Acting finance minister Piyush Goyal presented the Interim Budget for 2019-2020 which is no less than a full budget with a finance bill to implement the changes in taxes announced. There was much confusion as to whether the budget would be a full budget or a ‘vote on account’ to carry on the business of governance till the new government takes over in May end and presents the full year’s budget at the end of June or July.
Be that as it may, it was expected that the budget, coming just before the general elections, would try to woo voters who seem to be disenchanted with the performance of the ruling party, the BJP, which faced losses in the recent round of assembly elections. It is also clear that farmers, young people struggling for employment and micro and small sector businesses facing trouble have been increasingly dissatisfied. They all have been agitating. Minorities and Dalits have also been unhappy and reports of growing inequality have added fuel to the fire.
So, it stood to reason that the budget would try to appeal to these sections. Even if not much can be implemented in the remaining time of this government, there is no harm in announcing attractive schemes for disaffected sections of society. This is precisely what the budget does, even if its arithmetic seems to be faulty.
The charm offensive
The first priority was to give to the farmers since they have been not only facing a crisis, with their incomes collapsing after demonetisation in November 2016, but are also the largest chunk of voters in the country. Farmers holding land below five acres will be given Rs 6,000 per annum. They fully deserve it. An allocation of Rs 75,000 crore has been made for this scheme. Along with this, there are other announcements for these sections.
The middle class is another big constituency. They have been given relief in income tax if their income is up to Rs 5 lakh. There are other concessions and deductions and if all that is also added then tax need not be paid on incomes of Rs 6.5 lakh and more. That is, for an income of up to six times the per capita income, this tax need not be paid. Along with this other concessions have been announced.
In effect, there is an additional requirement of about Rs 1.5 lakh crore of revenue to cover these schemes. It is not spelled out how these resources would be obtained. In the current year, Goods and Services (GST) collection was short by Rs 1 lakh crore. Given the problems it is facing, it is not clear that next year it would rise by Rs 1.2 lakh crore. Both income tax and corporation tax are slated to rise by about Rs 90,000 crore each. Is this likely with the concessions for the middle classes?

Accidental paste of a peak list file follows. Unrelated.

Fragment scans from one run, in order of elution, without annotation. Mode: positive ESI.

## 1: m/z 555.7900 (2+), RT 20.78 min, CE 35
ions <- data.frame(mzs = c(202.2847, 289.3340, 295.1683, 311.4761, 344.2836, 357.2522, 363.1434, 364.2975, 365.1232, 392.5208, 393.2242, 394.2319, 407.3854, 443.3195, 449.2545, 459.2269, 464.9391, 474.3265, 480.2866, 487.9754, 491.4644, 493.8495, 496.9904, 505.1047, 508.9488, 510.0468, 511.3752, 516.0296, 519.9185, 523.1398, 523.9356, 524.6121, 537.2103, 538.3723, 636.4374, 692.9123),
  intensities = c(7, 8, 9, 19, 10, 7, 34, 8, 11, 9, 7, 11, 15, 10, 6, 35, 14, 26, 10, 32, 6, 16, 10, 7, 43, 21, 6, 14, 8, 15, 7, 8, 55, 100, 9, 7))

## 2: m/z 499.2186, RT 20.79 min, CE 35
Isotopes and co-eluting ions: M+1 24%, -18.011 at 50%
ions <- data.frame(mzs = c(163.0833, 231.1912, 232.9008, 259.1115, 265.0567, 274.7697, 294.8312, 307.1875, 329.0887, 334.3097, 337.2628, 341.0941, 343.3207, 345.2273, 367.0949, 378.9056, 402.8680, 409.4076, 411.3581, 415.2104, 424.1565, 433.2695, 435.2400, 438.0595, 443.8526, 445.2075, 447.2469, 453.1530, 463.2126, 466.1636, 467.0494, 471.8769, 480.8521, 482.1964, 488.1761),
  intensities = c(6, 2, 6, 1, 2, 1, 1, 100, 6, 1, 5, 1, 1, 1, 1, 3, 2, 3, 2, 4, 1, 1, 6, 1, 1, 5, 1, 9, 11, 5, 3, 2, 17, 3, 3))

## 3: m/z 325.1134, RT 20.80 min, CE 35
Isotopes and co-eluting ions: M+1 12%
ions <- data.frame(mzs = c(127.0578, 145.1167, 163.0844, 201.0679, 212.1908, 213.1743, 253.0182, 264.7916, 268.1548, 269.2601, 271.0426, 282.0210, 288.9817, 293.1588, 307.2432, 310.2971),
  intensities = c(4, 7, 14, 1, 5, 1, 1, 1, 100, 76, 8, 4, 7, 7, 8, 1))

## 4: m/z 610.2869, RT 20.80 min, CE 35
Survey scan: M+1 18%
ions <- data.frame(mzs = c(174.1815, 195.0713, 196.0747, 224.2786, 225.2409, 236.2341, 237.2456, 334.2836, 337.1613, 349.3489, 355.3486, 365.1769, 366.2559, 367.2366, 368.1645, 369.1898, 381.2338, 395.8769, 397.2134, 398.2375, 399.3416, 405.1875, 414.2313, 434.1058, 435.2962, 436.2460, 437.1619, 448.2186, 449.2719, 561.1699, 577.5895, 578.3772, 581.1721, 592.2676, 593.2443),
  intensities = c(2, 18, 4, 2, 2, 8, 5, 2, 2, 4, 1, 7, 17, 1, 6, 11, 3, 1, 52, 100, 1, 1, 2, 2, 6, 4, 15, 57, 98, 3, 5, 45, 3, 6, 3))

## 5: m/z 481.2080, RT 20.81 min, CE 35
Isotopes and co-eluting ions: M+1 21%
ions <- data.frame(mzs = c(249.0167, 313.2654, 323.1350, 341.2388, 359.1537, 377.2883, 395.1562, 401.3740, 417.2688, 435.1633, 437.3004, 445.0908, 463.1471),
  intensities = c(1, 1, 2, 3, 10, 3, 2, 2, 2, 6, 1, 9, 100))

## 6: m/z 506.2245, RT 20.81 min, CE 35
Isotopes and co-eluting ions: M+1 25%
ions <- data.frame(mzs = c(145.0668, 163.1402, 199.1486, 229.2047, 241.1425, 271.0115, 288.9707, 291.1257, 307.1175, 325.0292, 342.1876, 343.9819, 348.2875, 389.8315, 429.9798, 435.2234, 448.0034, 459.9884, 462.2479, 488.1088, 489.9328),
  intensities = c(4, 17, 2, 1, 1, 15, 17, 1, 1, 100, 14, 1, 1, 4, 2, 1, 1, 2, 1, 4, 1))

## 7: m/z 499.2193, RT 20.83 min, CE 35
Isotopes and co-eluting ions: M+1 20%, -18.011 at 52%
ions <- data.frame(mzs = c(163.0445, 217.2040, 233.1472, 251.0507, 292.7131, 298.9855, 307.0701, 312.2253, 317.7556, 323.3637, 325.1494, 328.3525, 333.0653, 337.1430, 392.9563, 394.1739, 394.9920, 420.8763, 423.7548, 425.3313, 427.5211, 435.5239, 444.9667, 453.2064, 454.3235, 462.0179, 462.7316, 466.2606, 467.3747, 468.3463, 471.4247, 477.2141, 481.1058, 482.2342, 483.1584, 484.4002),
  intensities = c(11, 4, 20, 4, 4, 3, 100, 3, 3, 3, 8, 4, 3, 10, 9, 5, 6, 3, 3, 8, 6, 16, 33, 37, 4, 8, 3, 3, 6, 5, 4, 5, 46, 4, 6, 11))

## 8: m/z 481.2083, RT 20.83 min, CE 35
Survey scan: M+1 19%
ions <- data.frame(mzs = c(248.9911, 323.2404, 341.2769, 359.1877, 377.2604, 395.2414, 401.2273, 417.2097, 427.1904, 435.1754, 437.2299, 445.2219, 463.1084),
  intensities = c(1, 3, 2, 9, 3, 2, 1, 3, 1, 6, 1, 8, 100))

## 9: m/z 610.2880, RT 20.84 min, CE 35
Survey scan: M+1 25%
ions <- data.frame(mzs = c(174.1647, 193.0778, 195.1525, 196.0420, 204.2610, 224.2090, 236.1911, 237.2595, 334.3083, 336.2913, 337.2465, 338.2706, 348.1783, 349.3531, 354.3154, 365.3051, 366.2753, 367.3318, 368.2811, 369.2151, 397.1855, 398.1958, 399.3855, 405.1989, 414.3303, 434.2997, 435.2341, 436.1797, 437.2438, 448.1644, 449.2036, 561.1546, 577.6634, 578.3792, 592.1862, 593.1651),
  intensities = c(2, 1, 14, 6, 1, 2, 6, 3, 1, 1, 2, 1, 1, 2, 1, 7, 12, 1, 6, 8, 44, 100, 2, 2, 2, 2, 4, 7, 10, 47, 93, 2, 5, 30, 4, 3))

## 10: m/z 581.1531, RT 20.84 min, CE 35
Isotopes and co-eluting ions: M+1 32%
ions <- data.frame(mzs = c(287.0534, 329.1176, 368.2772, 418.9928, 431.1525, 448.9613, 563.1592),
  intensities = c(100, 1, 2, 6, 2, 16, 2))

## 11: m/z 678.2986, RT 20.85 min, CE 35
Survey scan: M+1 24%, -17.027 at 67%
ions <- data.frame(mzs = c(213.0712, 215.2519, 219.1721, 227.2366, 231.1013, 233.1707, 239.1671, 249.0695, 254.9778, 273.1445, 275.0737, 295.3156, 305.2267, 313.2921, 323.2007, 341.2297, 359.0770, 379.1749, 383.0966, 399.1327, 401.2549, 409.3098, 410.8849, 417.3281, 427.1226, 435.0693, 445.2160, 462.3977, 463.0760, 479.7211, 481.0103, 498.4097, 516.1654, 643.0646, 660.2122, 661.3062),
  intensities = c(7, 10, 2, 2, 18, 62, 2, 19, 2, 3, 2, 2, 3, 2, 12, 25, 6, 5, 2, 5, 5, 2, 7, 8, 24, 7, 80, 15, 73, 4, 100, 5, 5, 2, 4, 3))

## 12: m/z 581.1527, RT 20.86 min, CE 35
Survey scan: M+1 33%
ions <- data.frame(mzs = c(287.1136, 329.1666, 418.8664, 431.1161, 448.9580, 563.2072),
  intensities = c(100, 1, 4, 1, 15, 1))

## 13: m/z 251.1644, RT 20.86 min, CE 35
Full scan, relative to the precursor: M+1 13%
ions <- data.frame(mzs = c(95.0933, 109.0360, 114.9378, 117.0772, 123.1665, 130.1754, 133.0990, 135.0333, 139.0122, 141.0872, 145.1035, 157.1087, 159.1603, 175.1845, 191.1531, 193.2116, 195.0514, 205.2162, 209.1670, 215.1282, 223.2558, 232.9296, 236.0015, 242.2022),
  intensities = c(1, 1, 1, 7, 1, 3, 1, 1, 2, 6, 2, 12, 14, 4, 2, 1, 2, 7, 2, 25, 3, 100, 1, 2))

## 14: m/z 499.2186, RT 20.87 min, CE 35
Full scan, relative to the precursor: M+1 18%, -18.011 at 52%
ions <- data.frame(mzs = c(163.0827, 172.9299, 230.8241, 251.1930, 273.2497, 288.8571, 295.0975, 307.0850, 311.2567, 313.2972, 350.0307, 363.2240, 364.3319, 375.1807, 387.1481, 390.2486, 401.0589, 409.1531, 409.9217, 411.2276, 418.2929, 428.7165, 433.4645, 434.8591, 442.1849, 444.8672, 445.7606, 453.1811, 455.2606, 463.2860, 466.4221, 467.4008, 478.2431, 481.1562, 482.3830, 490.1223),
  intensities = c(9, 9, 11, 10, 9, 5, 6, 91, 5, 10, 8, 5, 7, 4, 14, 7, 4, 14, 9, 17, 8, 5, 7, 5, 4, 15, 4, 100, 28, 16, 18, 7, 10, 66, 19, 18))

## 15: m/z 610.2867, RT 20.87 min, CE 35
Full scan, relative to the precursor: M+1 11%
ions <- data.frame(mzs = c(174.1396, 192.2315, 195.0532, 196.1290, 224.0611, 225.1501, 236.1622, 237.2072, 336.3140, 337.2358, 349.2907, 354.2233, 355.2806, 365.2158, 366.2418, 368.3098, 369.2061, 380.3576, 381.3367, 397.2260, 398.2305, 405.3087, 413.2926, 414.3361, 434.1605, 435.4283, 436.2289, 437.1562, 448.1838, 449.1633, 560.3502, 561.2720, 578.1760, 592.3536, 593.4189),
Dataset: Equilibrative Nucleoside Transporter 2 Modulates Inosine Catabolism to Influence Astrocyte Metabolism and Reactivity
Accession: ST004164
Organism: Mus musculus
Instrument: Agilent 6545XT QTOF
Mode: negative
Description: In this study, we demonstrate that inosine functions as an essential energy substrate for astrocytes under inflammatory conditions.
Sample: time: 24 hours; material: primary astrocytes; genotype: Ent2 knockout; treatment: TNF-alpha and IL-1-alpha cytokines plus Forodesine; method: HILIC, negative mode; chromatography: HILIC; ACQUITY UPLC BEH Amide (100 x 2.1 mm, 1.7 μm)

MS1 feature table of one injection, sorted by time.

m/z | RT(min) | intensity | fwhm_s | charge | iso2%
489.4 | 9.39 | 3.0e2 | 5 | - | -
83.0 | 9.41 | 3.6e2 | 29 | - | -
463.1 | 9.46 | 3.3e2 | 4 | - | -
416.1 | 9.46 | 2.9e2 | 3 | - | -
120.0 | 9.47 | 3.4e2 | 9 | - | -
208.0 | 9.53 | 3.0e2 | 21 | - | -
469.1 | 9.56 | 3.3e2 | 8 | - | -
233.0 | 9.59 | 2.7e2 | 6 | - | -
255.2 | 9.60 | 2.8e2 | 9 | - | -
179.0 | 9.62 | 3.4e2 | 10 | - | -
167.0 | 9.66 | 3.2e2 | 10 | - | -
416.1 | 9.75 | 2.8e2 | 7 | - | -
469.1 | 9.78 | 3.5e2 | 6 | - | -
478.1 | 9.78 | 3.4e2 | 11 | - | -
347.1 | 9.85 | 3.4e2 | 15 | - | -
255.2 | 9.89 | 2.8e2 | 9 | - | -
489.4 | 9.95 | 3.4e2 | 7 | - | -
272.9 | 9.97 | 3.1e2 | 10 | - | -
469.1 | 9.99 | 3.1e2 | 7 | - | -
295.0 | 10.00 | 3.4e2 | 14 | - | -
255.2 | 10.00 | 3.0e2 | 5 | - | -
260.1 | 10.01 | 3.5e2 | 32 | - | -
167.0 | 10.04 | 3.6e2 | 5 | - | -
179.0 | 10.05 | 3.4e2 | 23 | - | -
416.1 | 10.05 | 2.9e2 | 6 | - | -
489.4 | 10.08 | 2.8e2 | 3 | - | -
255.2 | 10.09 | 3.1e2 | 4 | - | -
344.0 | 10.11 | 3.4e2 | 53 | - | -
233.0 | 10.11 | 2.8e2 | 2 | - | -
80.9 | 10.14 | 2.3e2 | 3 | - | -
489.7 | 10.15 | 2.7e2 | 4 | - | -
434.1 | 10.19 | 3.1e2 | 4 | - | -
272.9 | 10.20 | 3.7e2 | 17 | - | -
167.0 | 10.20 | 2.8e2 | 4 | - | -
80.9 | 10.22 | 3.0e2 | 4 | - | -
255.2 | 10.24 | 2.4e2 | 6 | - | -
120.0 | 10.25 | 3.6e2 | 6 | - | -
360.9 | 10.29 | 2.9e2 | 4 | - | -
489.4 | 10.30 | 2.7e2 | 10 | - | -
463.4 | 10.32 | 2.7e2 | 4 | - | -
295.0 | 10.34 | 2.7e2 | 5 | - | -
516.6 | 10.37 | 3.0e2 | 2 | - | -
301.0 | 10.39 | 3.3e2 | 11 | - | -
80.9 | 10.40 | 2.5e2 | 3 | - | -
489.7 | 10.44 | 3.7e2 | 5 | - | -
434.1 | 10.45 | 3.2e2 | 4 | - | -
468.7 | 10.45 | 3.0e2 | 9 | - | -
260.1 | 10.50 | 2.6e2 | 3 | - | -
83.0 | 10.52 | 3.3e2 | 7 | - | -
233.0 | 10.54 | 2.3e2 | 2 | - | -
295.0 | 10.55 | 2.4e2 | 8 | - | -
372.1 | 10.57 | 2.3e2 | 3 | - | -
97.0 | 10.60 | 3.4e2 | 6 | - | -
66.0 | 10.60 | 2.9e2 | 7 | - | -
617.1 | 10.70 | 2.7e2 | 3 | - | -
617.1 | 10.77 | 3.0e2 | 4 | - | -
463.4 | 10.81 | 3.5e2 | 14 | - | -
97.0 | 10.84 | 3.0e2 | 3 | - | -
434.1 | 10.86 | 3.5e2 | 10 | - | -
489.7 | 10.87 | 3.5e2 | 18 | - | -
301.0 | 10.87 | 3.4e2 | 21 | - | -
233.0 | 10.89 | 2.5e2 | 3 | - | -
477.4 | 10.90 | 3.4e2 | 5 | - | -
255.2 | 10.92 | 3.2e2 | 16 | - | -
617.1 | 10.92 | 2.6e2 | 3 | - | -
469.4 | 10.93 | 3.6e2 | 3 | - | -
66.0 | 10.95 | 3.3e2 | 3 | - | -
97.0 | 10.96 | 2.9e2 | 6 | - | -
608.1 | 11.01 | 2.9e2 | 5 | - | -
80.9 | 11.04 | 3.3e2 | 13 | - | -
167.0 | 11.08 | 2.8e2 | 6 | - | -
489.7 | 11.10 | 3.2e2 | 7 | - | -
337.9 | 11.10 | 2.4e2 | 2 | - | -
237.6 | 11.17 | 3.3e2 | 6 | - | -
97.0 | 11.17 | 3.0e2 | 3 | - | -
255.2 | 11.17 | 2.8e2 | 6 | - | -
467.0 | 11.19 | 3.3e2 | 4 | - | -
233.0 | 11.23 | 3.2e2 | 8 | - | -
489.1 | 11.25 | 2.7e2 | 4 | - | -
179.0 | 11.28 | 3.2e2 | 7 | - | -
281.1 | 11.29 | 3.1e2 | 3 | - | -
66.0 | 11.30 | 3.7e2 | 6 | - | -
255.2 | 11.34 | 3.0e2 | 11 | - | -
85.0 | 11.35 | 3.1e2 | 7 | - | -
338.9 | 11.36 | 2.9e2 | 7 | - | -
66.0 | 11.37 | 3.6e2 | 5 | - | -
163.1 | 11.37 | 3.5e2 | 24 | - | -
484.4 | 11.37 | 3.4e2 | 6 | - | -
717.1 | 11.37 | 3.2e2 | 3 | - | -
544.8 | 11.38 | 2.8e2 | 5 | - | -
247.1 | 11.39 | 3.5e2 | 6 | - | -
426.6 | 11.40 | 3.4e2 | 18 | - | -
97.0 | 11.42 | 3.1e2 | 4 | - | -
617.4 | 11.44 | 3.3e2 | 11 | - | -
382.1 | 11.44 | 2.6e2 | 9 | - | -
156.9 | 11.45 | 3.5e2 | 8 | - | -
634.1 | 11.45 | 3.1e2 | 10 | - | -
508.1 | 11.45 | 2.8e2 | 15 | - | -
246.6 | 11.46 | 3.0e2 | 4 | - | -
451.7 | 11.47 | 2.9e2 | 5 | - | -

There are also schemes, like, pensions for the small and cottage sectors which are facing a crisis due to demonetisation and the structurally-flawed GST. However, the money allotted is inadequate to give the kind of contribution that the government is to make.
Rs 60,000 crore is allocated for MGNREGA. This is a scheme that has helped mitigate the crisis in the lives of the unorganised sector workers who lost jobs in cities and migrated back to the villages. However, this year the expenditure on this scheme is supposed to be about Rs 65,000 crore, and by all accounts it is inadequate and more funds are needed.
Increase in allocation on capital account is only about 6.5% which is inadequate if the economy is to be revived through public investment. All in all, the budgetary arithmetic is dubious – increases are at the expense of some essential requirements.
But in an election year budget that is the least of concerns since the idea is to get votes by giving something to all important sections of society. Is it is too late for these schemes to get votes for the ruling dispensation? Many will ask why is all this being done now, just before the elections? They will also ask, whether any of this can be implemented before the elections?
A trust deficit
Middle class tax concessions will come into play next year. Distribution of money to the farmers will take a lot of preparation – it cannot be done immediately. Pension to the unorganised sector workers will be available on retirement. Above all, there is a trust deficit since the implementation of the schemes announced earlier has often been tardy or flawed due to lack of preparation and a lack of a road map for implementation.
The ruling party’s credibility is dented due to its the playing around with data – whether it be employment, GDP or farmers’ suicide. So, will the budgetary statistics based on the faulty numbers being put out by the government (and obviously used by them) give credible budget numbers? For instance, the current rate of growth of the economy is less than 1% and not 7% since the government data does not account for the unorganised sector’s decline.
Thus, the distress is much greater than what the government believes and much more support is needed by the unorganised sector workers. There is also a miscalculation of the projected collection of taxes. All this will impact the actual fiscal deficit which could be more than 4.1% of GDP if all the schemes are implemented with the current taxation proposals.
The government has given the excuse that it does not have data on employment nor does anyone else. By the same token no one has data on GDP and its growth because similar methods are used to calculate the GDP numbers. Then how is the budget formulated? Is it wishful thinking?
Arun Kumar is Malcolm Adiseshiah Chair Professor, Institute of Social Sciences and Retd. Professor of Economics, JNU. Kumar is also the author of `Ground Scorching Tax’ -Forthcoming Penguin (India).